How to Feed a Lawyer (and Other Irreverent Observations from the Legal Underground)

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David Giacalone

As to the "fictional" notion: AnonEsq might actually be alluding to the concept of a "legal fiction" -- something accepted as true with little or no real justification.

Or, of course, like virtually every novel set in a contemporary timeframe, AnonEsq might be covering his/her behind (to prevent lawsuits for libel or just anger from thinly-disquised subjects). As in:

This is a work of fiction. Names, characters, places and incidents either are the product of the author's imagination or are used fictitiously. Any resemblance to actual persons, living or dead, events or locales is entirely coincidental.

Finally, I like this quote from the Law.com dictionary: There is an old adage: "Fictions arise from the law, and not law from fictions."

Rufus T. Firefly

Evan, great minds think alike, or in our case, your great mind and my extremely mediocre mind. Yesterday, I left a comment here at Stay of Execution, where I said the same thing, in between some incoherent horn blowing because, you know, it's all about me. Anyway, here's what I said:

"...very few of them appear to get what I think is the point of the site, and the reason why it is so brilliant: it’s fiction. My opinion is that AL is an elaborate creative writing project that unfolds daily by someone familiar with that kind of large firm. My guess would be a senior associate who has either left or is about to leave is the author. Everything is exaggerated for comic effect. And the tone of the author, the droll snottiness, is perfect, but completely satirical."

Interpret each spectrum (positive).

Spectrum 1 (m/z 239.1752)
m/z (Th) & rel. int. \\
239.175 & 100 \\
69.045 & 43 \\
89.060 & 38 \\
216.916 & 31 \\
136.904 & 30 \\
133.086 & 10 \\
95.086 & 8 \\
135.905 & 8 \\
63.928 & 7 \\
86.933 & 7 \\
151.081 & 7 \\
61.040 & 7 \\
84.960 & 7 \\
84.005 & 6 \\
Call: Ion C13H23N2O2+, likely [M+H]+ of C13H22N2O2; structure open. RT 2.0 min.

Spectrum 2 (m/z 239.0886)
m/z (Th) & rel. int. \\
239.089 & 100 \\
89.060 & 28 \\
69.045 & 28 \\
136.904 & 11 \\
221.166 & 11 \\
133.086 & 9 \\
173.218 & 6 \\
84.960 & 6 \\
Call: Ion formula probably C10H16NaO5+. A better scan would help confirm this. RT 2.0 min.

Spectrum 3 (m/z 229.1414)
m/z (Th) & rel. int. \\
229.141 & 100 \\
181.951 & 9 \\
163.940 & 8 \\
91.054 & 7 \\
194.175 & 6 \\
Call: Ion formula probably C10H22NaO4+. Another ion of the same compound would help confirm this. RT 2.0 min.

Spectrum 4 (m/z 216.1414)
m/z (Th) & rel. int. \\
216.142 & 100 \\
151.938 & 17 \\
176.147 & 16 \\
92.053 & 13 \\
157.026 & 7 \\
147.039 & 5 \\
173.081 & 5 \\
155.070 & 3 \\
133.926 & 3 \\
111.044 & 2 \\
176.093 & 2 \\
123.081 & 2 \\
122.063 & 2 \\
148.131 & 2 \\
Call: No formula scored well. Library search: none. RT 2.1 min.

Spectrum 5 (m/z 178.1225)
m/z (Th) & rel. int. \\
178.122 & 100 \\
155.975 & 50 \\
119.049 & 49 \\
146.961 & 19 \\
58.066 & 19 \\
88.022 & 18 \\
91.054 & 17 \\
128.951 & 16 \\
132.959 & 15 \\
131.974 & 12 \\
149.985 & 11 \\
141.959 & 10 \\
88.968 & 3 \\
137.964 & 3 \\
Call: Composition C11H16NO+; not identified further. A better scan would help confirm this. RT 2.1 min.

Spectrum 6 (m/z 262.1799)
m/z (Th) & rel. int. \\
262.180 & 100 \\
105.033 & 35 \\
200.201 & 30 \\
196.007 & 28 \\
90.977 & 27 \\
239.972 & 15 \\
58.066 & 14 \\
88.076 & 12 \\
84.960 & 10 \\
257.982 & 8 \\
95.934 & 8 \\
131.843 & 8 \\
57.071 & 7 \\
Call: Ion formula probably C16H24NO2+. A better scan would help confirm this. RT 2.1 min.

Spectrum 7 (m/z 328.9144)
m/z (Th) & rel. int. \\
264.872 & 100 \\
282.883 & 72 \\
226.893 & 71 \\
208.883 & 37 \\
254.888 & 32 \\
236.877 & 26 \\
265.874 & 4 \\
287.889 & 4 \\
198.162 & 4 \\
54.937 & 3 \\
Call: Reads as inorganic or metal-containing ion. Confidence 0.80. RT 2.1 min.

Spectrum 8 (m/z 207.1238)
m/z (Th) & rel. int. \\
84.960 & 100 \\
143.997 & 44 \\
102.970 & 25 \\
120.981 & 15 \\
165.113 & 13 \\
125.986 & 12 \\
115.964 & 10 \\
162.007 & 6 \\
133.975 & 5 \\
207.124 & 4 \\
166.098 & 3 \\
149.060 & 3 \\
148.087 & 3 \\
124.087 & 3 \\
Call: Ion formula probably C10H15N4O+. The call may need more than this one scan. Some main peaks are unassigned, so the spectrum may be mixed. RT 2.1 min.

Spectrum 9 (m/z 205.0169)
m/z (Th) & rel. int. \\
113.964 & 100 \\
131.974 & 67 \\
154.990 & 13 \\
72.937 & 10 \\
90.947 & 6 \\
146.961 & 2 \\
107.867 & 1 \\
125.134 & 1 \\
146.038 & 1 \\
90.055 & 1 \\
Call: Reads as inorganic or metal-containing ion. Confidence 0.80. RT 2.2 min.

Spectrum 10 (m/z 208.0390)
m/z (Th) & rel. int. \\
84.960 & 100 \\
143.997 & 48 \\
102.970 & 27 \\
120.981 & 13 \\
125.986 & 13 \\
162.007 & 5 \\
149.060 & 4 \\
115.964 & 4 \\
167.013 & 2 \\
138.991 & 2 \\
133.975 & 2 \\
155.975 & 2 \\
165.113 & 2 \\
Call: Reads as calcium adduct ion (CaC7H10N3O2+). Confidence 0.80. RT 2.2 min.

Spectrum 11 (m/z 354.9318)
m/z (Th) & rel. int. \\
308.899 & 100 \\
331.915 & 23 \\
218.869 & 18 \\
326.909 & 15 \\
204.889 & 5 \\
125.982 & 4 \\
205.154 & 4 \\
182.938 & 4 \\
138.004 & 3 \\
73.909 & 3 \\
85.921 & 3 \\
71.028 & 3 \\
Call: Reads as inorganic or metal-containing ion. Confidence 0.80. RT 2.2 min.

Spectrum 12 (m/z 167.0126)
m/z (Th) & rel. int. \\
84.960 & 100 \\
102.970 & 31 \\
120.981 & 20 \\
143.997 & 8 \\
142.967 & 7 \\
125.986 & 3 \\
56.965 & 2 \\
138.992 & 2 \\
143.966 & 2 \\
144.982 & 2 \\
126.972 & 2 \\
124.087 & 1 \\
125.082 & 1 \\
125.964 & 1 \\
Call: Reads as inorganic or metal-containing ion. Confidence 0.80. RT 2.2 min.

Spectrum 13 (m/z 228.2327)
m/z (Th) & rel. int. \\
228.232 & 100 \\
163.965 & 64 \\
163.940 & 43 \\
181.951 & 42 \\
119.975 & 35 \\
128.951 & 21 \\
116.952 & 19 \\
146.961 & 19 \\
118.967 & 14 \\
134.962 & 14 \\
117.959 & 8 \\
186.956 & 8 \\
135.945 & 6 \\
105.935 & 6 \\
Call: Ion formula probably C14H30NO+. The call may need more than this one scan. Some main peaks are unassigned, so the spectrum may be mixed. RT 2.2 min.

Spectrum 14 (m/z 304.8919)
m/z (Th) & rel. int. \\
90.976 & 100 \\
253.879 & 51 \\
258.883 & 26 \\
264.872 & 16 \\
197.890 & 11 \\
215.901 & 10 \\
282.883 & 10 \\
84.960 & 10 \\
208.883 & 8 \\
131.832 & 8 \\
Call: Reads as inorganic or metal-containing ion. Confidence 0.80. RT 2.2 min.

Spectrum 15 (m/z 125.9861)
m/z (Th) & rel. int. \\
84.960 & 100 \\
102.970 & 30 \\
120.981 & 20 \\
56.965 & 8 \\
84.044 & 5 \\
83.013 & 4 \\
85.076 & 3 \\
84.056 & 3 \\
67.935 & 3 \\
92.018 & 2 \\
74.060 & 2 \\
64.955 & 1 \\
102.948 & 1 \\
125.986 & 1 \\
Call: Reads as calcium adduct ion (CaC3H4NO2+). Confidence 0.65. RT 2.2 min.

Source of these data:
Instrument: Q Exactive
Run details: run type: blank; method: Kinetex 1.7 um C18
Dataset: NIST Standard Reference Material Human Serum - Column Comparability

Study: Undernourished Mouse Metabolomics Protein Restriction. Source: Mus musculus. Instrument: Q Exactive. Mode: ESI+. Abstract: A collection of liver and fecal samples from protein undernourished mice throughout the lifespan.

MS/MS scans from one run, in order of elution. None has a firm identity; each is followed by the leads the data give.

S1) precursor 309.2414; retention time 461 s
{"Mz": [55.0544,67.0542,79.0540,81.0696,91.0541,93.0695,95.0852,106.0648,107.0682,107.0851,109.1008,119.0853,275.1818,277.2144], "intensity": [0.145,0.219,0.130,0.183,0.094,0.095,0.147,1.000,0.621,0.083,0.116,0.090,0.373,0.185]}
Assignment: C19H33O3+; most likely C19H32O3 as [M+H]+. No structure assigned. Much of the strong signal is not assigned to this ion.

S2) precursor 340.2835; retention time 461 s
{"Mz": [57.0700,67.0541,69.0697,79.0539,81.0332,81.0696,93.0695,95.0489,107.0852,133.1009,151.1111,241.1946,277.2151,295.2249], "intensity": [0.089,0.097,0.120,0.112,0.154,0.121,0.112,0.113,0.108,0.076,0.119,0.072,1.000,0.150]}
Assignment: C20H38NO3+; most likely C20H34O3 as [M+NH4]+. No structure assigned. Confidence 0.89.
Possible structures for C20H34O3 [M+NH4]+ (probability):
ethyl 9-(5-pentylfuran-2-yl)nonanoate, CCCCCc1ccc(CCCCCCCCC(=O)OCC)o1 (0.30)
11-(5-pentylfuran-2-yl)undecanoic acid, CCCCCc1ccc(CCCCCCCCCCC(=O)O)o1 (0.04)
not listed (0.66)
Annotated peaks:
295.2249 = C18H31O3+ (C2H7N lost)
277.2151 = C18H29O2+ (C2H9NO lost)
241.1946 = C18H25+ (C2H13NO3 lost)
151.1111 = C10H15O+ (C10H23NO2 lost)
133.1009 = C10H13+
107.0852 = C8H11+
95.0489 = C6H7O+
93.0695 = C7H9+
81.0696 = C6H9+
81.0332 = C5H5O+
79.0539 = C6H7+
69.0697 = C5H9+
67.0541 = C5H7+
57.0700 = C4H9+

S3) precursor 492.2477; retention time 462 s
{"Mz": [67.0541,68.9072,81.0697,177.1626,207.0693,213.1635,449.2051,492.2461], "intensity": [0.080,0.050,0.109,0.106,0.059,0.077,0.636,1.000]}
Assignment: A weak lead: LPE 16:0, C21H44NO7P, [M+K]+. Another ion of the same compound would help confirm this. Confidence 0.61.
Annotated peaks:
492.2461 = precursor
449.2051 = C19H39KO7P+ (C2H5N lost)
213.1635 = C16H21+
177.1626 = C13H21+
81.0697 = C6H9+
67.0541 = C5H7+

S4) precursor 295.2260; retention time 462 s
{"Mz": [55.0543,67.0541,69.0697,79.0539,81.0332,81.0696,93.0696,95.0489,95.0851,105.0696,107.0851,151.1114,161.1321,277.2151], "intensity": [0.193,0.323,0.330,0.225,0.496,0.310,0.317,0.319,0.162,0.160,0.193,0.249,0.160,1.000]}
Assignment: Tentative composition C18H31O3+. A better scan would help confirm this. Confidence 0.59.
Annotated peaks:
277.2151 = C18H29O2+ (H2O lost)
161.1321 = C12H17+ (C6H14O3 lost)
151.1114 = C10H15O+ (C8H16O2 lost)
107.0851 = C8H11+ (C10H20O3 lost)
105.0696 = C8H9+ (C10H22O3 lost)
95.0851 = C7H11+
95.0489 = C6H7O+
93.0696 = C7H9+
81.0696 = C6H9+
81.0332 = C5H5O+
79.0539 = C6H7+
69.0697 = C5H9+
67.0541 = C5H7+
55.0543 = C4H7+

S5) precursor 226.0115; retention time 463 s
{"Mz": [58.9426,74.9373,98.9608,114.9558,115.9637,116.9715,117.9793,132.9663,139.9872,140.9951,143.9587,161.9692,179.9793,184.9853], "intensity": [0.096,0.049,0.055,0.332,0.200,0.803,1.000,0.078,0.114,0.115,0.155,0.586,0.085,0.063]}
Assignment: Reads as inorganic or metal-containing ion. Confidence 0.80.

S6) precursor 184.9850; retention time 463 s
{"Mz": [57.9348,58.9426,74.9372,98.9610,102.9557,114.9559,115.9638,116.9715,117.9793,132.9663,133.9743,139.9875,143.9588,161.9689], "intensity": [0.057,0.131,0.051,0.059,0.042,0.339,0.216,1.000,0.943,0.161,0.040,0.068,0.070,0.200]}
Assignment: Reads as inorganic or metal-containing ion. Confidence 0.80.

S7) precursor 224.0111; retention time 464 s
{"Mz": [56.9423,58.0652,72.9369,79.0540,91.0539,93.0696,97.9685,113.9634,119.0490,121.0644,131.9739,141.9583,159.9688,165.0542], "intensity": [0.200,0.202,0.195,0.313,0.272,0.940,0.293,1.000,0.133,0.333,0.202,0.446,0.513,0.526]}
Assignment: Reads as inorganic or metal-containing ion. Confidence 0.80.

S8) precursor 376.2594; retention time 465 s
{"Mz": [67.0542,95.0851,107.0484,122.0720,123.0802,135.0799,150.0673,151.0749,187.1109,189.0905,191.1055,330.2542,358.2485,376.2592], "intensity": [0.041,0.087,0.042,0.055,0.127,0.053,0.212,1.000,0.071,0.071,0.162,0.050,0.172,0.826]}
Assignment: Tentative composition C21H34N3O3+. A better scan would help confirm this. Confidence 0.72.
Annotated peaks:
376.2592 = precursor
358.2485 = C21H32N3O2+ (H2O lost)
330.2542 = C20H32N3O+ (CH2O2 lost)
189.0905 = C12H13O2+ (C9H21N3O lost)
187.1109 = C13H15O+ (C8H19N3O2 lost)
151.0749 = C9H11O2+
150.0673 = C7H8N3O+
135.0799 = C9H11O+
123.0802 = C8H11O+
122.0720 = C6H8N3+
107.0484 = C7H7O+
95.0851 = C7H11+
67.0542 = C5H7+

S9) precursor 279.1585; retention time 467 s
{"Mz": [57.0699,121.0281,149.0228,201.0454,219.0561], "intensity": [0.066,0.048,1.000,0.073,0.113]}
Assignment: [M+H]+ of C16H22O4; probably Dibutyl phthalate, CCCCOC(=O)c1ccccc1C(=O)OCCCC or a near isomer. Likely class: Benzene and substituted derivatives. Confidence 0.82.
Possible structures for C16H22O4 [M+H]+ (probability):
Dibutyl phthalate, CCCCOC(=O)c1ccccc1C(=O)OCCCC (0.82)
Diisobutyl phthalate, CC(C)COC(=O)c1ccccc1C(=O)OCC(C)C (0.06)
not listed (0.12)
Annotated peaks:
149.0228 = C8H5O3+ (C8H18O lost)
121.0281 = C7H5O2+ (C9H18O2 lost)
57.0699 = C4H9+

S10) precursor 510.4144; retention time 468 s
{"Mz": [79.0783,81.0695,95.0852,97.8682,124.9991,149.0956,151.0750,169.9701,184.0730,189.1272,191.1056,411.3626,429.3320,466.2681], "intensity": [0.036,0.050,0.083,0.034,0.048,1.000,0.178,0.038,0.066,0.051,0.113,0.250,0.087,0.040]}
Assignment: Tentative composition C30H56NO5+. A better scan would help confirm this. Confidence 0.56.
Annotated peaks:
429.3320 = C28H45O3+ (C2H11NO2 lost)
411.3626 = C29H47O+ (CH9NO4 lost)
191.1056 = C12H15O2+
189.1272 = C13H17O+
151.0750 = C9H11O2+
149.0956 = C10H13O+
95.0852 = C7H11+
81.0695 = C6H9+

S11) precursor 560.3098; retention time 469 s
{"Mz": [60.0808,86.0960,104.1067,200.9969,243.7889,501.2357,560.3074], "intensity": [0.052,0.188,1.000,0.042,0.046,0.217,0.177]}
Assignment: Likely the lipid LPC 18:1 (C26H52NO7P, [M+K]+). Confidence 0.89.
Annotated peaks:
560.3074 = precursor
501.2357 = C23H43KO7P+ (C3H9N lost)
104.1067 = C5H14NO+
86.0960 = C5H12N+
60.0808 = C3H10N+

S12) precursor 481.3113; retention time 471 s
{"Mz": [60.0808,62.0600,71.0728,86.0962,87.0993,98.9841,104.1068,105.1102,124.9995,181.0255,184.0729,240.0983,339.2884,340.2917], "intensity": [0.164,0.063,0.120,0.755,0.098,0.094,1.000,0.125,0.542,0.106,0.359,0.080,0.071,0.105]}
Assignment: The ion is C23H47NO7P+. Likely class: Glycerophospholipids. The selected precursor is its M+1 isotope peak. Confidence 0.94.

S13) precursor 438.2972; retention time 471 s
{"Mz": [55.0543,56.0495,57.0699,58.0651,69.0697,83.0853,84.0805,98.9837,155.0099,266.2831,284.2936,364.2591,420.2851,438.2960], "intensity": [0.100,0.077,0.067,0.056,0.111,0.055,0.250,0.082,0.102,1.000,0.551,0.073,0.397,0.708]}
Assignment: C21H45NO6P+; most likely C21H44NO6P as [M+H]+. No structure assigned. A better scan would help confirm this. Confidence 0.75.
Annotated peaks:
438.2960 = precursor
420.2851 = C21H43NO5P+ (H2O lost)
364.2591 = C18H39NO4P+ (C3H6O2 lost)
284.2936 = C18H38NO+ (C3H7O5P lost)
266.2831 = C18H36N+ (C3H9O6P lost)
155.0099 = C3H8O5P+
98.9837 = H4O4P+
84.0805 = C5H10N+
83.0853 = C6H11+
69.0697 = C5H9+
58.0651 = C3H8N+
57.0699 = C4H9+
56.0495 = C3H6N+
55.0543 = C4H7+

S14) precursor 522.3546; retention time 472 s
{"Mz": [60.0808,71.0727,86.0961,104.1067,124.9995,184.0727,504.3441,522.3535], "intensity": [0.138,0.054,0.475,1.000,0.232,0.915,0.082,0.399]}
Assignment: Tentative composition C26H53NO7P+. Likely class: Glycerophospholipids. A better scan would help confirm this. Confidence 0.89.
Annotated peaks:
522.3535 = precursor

David Giacalone

Hey, Roof, in the practice of law, the correlation between droll snottiness and truth is often quite high. But, you know that.

Federalist No. 84

Evan wrote: "I’d like to hear about the political infighting between the partners, the pressures of competition from other big firms, the way that politically-imposed changes to the legal system might affect big-firm economics, and so on."

Brilliant Evan! Perhaps you have pegged the author's subclass - a senior associate. Where as a Sr. would know all about recruiting, he or she would not be privy to the partner's in-fighting. Thus, the absence of posts of these squabbles could speak volumes. Thus, in the process of potentially pegging AL's role in the firm, you return us to a great question: When is silence hearsay!

Man, I *almost* want to be injured badly enough that you could be my lawyer. Well, I don't even almost want to get injured. But you get the point.

Prof. Yabut

Well, Fed84, while not wishing you an injury, I'm certain Evan is hypothetically thankful for one-third of whatever damages you might ever be entitled to, and is just hoping liability is clear and defendant pockets are deep.

Federalist No. 84

Prof. Yabut, I am certain that the tort reformers (perhaps the boys at overlawyered?) will gladly take on Evan, a greedy trial lawyer, for $500 - $1000 an hour, plus expenses. After all, it really does cost $.25 a page in "overhead" to make a photocopy and $1-5 to receive a fax. ;^>


84, If you're lucky, you live in upstate NY and can hire these guys, with their Fair Fee Promise.

If you have to use Evan, negotiate that fee. And, remind him that the defense bar quakes in fear at Swashbuckling Schaeffer, the Pirate of Madison County.


ethicalEsq: You remind me that Melvin Belli used to hang the skull and crossbones outside his offices in San Francisco. I can't remember why exactly, but maybe he was a swashbuckler too.

Federalist No. 84

EthESQ, Famed lawyer J. Tony Serra has a sign reading "Honest lawyers upstairs" in the stairway leading to his office.

Andrew Graham

I'm convinced Anonymous Lawyer is in fact a viral marketing campaign for Research In Motion, makers of the Blackberry. He certainly writes about it enough (but not so much that it's overkill), and law firms are one of that product's biggest consumers.

I'm only half joking.


law firms are one of that product's biggest consumers. No Joke!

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